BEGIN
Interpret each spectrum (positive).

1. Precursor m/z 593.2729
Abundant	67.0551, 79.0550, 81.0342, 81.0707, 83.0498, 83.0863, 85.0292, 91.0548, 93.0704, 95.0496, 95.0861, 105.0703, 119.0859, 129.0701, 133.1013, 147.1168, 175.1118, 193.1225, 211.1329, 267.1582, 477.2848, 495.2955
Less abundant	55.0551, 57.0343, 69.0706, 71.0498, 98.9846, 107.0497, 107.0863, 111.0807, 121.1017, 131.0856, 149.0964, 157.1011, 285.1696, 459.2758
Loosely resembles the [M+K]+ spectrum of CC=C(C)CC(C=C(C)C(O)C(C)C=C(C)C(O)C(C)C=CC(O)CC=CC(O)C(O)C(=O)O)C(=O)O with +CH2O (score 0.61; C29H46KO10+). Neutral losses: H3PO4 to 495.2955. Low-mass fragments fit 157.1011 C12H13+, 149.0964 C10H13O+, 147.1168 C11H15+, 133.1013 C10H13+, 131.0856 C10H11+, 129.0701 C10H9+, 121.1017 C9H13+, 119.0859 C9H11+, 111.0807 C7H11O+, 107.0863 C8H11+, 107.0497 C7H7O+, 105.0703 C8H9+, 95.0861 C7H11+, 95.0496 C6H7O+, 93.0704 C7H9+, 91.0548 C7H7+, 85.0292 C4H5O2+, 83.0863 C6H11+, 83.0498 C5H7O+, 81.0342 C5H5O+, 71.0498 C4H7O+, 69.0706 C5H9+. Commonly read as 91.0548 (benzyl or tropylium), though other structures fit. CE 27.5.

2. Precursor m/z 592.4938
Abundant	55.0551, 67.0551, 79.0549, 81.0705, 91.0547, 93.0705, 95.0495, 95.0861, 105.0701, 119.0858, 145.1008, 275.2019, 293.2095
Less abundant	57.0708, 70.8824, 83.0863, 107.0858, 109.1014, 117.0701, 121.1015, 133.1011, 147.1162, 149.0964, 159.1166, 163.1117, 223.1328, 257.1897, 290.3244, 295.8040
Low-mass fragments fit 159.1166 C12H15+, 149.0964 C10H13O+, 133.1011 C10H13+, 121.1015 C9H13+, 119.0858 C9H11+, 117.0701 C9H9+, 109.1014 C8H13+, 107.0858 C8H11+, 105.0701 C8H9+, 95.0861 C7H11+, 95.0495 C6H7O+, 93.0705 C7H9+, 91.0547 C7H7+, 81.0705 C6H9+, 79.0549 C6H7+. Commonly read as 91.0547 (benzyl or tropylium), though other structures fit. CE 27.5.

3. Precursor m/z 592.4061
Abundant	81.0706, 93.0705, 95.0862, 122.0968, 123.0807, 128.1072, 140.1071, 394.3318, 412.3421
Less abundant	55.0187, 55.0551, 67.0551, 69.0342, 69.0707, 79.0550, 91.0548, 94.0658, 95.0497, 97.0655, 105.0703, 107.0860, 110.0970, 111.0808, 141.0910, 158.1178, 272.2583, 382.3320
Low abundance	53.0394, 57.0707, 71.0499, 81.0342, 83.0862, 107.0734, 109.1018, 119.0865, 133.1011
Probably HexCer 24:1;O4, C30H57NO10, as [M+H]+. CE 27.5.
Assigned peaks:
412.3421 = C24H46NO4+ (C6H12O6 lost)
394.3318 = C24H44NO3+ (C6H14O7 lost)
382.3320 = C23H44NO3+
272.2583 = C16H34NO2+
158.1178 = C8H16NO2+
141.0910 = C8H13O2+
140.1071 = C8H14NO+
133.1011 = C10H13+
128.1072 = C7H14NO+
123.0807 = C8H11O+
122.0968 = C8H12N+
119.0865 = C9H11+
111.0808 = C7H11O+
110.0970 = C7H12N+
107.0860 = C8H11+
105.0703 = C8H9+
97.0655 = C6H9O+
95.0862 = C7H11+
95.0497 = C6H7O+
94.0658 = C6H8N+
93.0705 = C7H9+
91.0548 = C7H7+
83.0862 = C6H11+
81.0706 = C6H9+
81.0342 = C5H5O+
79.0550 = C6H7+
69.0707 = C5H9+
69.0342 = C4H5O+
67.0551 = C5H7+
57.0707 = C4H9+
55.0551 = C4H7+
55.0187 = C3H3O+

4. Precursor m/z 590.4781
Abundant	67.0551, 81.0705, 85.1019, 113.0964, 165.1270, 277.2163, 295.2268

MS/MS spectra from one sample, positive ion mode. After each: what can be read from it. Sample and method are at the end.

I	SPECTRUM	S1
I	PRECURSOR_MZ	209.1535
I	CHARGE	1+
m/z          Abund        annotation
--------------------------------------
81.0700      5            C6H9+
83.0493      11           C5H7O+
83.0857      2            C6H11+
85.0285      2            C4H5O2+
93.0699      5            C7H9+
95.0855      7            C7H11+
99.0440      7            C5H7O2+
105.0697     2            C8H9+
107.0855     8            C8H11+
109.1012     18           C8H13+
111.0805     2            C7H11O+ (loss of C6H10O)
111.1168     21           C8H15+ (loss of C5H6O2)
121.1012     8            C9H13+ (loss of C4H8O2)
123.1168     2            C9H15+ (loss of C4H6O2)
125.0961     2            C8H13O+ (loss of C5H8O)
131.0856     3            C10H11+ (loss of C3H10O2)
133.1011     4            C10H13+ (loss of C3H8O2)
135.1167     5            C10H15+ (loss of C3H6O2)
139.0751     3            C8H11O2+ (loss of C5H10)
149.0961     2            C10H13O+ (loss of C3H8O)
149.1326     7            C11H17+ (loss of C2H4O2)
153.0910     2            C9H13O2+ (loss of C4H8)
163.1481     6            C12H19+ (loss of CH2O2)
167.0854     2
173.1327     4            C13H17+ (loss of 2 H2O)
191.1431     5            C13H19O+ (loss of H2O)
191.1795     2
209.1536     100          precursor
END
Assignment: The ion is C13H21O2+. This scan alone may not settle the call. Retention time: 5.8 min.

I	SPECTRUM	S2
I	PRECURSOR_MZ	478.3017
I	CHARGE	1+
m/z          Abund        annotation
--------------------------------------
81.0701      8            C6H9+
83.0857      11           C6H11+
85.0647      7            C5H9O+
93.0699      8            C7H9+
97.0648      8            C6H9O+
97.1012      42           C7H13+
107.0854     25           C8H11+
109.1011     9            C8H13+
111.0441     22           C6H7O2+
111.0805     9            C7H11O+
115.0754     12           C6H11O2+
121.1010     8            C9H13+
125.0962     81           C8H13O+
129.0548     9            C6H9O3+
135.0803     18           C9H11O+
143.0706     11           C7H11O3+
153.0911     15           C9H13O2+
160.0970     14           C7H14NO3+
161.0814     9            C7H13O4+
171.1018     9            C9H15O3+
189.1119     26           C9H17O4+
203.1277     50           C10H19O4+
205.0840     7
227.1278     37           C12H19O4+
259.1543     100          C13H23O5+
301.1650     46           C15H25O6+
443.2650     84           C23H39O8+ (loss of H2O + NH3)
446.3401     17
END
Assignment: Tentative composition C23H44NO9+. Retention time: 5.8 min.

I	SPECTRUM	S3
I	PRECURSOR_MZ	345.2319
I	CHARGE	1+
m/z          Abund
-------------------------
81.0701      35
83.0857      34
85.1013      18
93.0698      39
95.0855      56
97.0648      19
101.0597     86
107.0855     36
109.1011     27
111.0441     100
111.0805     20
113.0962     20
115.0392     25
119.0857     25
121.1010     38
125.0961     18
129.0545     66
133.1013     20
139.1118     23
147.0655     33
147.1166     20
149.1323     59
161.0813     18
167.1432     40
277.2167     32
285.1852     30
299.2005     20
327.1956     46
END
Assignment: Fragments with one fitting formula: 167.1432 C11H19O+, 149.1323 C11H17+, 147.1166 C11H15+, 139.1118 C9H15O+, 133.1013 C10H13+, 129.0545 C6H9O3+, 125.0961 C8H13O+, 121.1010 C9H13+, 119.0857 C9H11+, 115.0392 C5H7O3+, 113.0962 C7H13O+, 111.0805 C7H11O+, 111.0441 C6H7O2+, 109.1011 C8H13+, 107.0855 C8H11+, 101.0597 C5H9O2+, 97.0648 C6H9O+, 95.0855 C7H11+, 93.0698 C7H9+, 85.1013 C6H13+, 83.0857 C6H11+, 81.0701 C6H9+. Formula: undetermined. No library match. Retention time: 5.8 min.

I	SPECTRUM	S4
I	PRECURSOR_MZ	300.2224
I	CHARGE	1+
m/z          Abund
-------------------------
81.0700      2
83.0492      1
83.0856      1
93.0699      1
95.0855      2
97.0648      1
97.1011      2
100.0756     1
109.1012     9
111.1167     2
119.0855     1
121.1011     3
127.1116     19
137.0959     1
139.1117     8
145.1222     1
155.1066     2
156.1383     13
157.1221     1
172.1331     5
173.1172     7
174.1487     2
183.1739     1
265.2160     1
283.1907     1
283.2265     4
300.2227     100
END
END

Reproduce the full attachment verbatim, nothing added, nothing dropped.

Interpret each spectrum (positive).

1. Precursor m/z 593.2729
Abundant	67.0551, 79.0550, 81.0342, 81.0707, 83.0498, 83.0863, 85.0292, 91.0548, 93.0704, 95.0496, 95.0861, 105.0703, 119.0859, 129.0701, 133.1013, 147.1168, 175.1118, 193.1225, 211.1329, 267.1582, 477.2848, 495.2955
Less abundant	55.0551, 57.0343, 69.0706, 71.0498, 98.9846, 107.0497, 107.0863, 111.0807, 121.1017, 131.0856, 149.0964, 157.1011, 285.1696, 459.2758
Loosely resembles the [M+K]+ spectrum of CC=C(C)CC(C=C(C)C(O)C(C)C=C(C)C(O)C(C)C=CC(O)CC=CC(O)C(O)C(=O)O)C(=O)O with +CH2O (score 0.61; C29H46KO10+). Neutral losses: H3PO4 to 495.2955. Low-mass fragments fit 157.1011 C12H13+, 149.0964 C10H13O+, 147.1168 C11H15+, 133.1013 C10H13+, 131.0856 C10H11+, 129.0701 C10H9+, 121.1017 C9H13+, 119.0859 C9H11+, 111.0807 C7H11O+, 107.0863 C8H11+, 107.0497 C7H7O+, 105.0703 C8H9+, 95.0861 C7H11+, 95.0496 C6H7O+, 93.0704 C7H9+, 91.0548 C7H7+, 85.0292 C4H5O2+, 83.0863 C6H11+, 83.0498 C5H7O+, 81.0342 C5H5O+, 71.0498 C4H7O+, 69.0706 C5H9+. Commonly read as 91.0548 (benzyl or tropylium), though other structures fit. CE 27.5.

2. Precursor m/z 592.4938
Abundant	55.0551, 67.0551, 79.0549, 81.0705, 91.0547, 93.0705, 95.0495, 95.0861, 105.0701, 119.0858, 145.1008, 275.2019, 293.2095
Less abundant	57.0708, 70.8824, 83.0863, 107.0858, 109.1014, 117.0701, 121.1015, 133.1011, 147.1162, 149.0964, 159.1166, 163.1117, 223.1328, 257.1897, 290.3244, 295.8040
Low-mass fragments fit 159.1166 C12H15+, 149.0964 C10H13O+, 133.1011 C10H13+, 121.1015 C9H13+, 119.0858 C9H11+, 117.0701 C9H9+, 109.1014 C8H13+, 107.0858 C8H11+, 105.0701 C8H9+, 95.0861 C7H11+, 95.0495 C6H7O+, 93.0705 C7H9+, 91.0547 C7H7+, 81.0705 C6H9+, 79.0549 C6H7+. Commonly read as 91.0547 (benzyl or tropylium), though other structures fit. CE 27.5.

3. Precursor m/z 592.4061
Abundant	81.0706, 93.0705, 95.0862, 122.0968, 123.0807, 128.1072, 140.1071, 394.3318, 412.3421
Less abundant	55.0187, 55.0551, 67.0551, 69.0342, 69.0707, 79.0550, 91.0548, 94.0658, 95.0497, 97.0655, 105.0703, 107.0860, 110.0970, 111.0808, 141.0910, 158.1178, 272.2583, 382.3320
Low abundance	53.0394, 57.0707, 71.0499, 81.0342, 83.0862, 107.0734, 109.1018, 119.0865, 133.1011
Probably HexCer 24:1;O4, C30H57NO10, as [M+H]+. CE 27.5.
Assigned peaks:
412.3421 = C24H46NO4+ (C6H12O6 lost)
394.3318 = C24H44NO3+ (C6H14O7 lost)
382.3320 = C23H44NO3+
272.2583 = C16H34NO2+
158.1178 = C8H16NO2+
141.0910 = C8H13O2+
140.1071 = C8H14NO+
133.1011 = C10H13+
128.1072 = C7H14NO+
123.0807 = C8H11O+
122.0968 = C8H12N+
119.0865 = C9H11+
111.0808 = C7H11O+
110.0970 = C7H12N+
107.0860 = C8H11+
105.0703 = C8H9+
97.0655 = C6H9O+
95.0862 = C7H11+
95.0497 = C6H7O+
94.0658 = C6H8N+
93.0705 = C7H9+
91.0548 = C7H7+
83.0862 = C6H11+
81.0706 = C6H9+
81.0342 = C5H5O+
79.0550 = C6H7+
69.0707 = C5H9+
69.0342 = C4H5O+
67.0551 = C5H7+
57.0707 = C4H9+
55.0551 = C4H7+
55.0187 = C3H3O+

4. Precursor m/z 590.4781
Abundant	67.0551, 81.0705, 85.1019, 113.0964, 165.1270, 277.2163, 295.2268

MS/MS spectra from one sample, positive ion mode. After each: what can be read from it. Sample and method are at the end.

I	SPECTRUM	S1
I	PRECURSOR_MZ	209.1535
I	CHARGE	1+
m/z          Abund        annotation
--------------------------------------
81.0700      5            C6H9+
83.0493      11           C5H7O+
83.0857      2            C6H11+
85.0285      2            C4H5O2+
93.0699      5            C7H9+
95.0855      7            C7H11+
99.0440      7            C5H7O2+
105.0697     2            C8H9+
107.0855     8            C8H11+
109.1012     18           C8H13+
111.0805     2            C7H11O+ (loss of C6H10O)
111.1168     21           C8H15+ (loss of C5H6O2)
121.1012     8            C9H13+ (loss of C4H8O2)
123.1168     2            C9H15+ (loss of C4H6O2)
125.0961     2            C8H13O+ (loss of C5H8O)
131.0856     3            C10H11+ (loss of C3H10O2)
133.1011     4            C10H13+ (loss of C3H8O2)
135.1167     5            C10H15+ (loss of C3H6O2)
139.0751     3            C8H11O2+ (loss of C5H10)
149.0961     2            C10H13O+ (loss of C3H8O)
149.1326     7            C11H17+ (loss of C2H4O2)
153.0910     2            C9H13O2+ (loss of C4H8)
163.1481     6            C12H19+ (loss of CH2O2)
167.0854     2
173.1327     4            C13H17+ (loss of 2 H2O)
191.1431     5            C13H19O+ (loss of H2O)
191.1795     2
209.1536     100          precursor
END
Assignment: The ion is C13H21O2+. This scan alone may not settle the call. Retention time: 5.8 min.

I	SPECTRUM	S2
I	PRECURSOR_MZ	478.3017
I	CHARGE	1+
m/z          Abund        annotation
--------------------------------------
81.0701      8            C6H9+
83.0857      11           C6H11+
85.0647      7            C5H9O+
93.0699      8            C7H9+
97.0648      8            C6H9O+
97.1012      42           C7H13+
107.0854     25           C8H11+
109.1011     9            C8H13+
111.0441     22           C6H7O2+
111.0805     9            C7H11O+
115.0754     12           C6H11O2+
121.1010     8            C9H13+
125.0962     81           C8H13O+
129.0548     9            C6H9O3+
135.0803     18           C9H11O+
143.0706     11           C7H11O3+
153.0911     15           C9H13O2+
160.0970     14           C7H14NO3+
161.0814     9            C7H13O4+
171.1018     9            C9H15O3+
189.1119     26           C9H17O4+
203.1277     50           C10H19O4+
205.0840     7
227.1278     37           C12H19O4+
259.1543     100          C13H23O5+
301.1650     46           C15H25O6+
443.2650     84           C23H39O8+ (loss of H2O + NH3)
446.3401     17
END
Assignment: Tentative composition C23H44NO9+. Retention time: 5.8 min.

I	SPECTRUM	S3
I	PRECURSOR_MZ	345.2319
I	CHARGE	1+
m/z          Abund
-------------------------
81.0701      35
83.0857      34
85.1013      18
93.0698      39
95.0855      56
97.0648      19
101.0597     86
107.0855     36
109.1011     27
111.0441     100
111.0805     20
113.0962     20
115.0392     25
119.0857     25
121.1010     38
125.0961     18
129.0545     66
133.1013     20
139.1118     23
147.0655     33
147.1166     20
149.1323     59
161.0813     18
167.1432     40
277.2167     32
285.1852     30
299.2005     20
327.1956     46
END
Assignment: Fragments with one fitting formula: 167.1432 C11H19O+, 149.1323 C11H17+, 147.1166 C11H15+, 139.1118 C9H15O+, 133.1013 C10H13+, 129.0545 C6H9O3+, 125.0961 C8H13O+, 121.1010 C9H13+, 119.0857 C9H11+, 115.0392 C5H7O3+, 113.0962 C7H13O+, 111.0805 C7H11O+, 111.0441 C6H7O2+, 109.1011 C8H13+, 107.0855 C8H11+, 101.0597 C5H9O2+, 97.0648 C6H9O+, 95.0855 C7H11+, 93.0698 C7H9+, 85.1013 C6H13+, 83.0857 C6H11+, 81.0701 C6H9+. Formula: undetermined. No library match. Retention time: 5.8 min.

I	SPECTRUM	S4
I	PRECURSOR_MZ	300.2224
I	CHARGE	1+
m/z          Abund
-------------------------
81.0700      2
83.0492      1
83.0856      1
93.0699      1
95.0855      2
97.0648      1
97.1011      2
100.0756     1
109.1012     9
111.1167     2
119.0855     1
121.1011     3
127.1116     19
137.0959     1
139.1117     8
145.1222     1
155.1066     2
156.1383     13
157.1221     1
172.1331     5
173.1172     7
174.1487     2
183.1739     1
265.2160     1
283.1907     1
283.2265     4
300.2227     100
END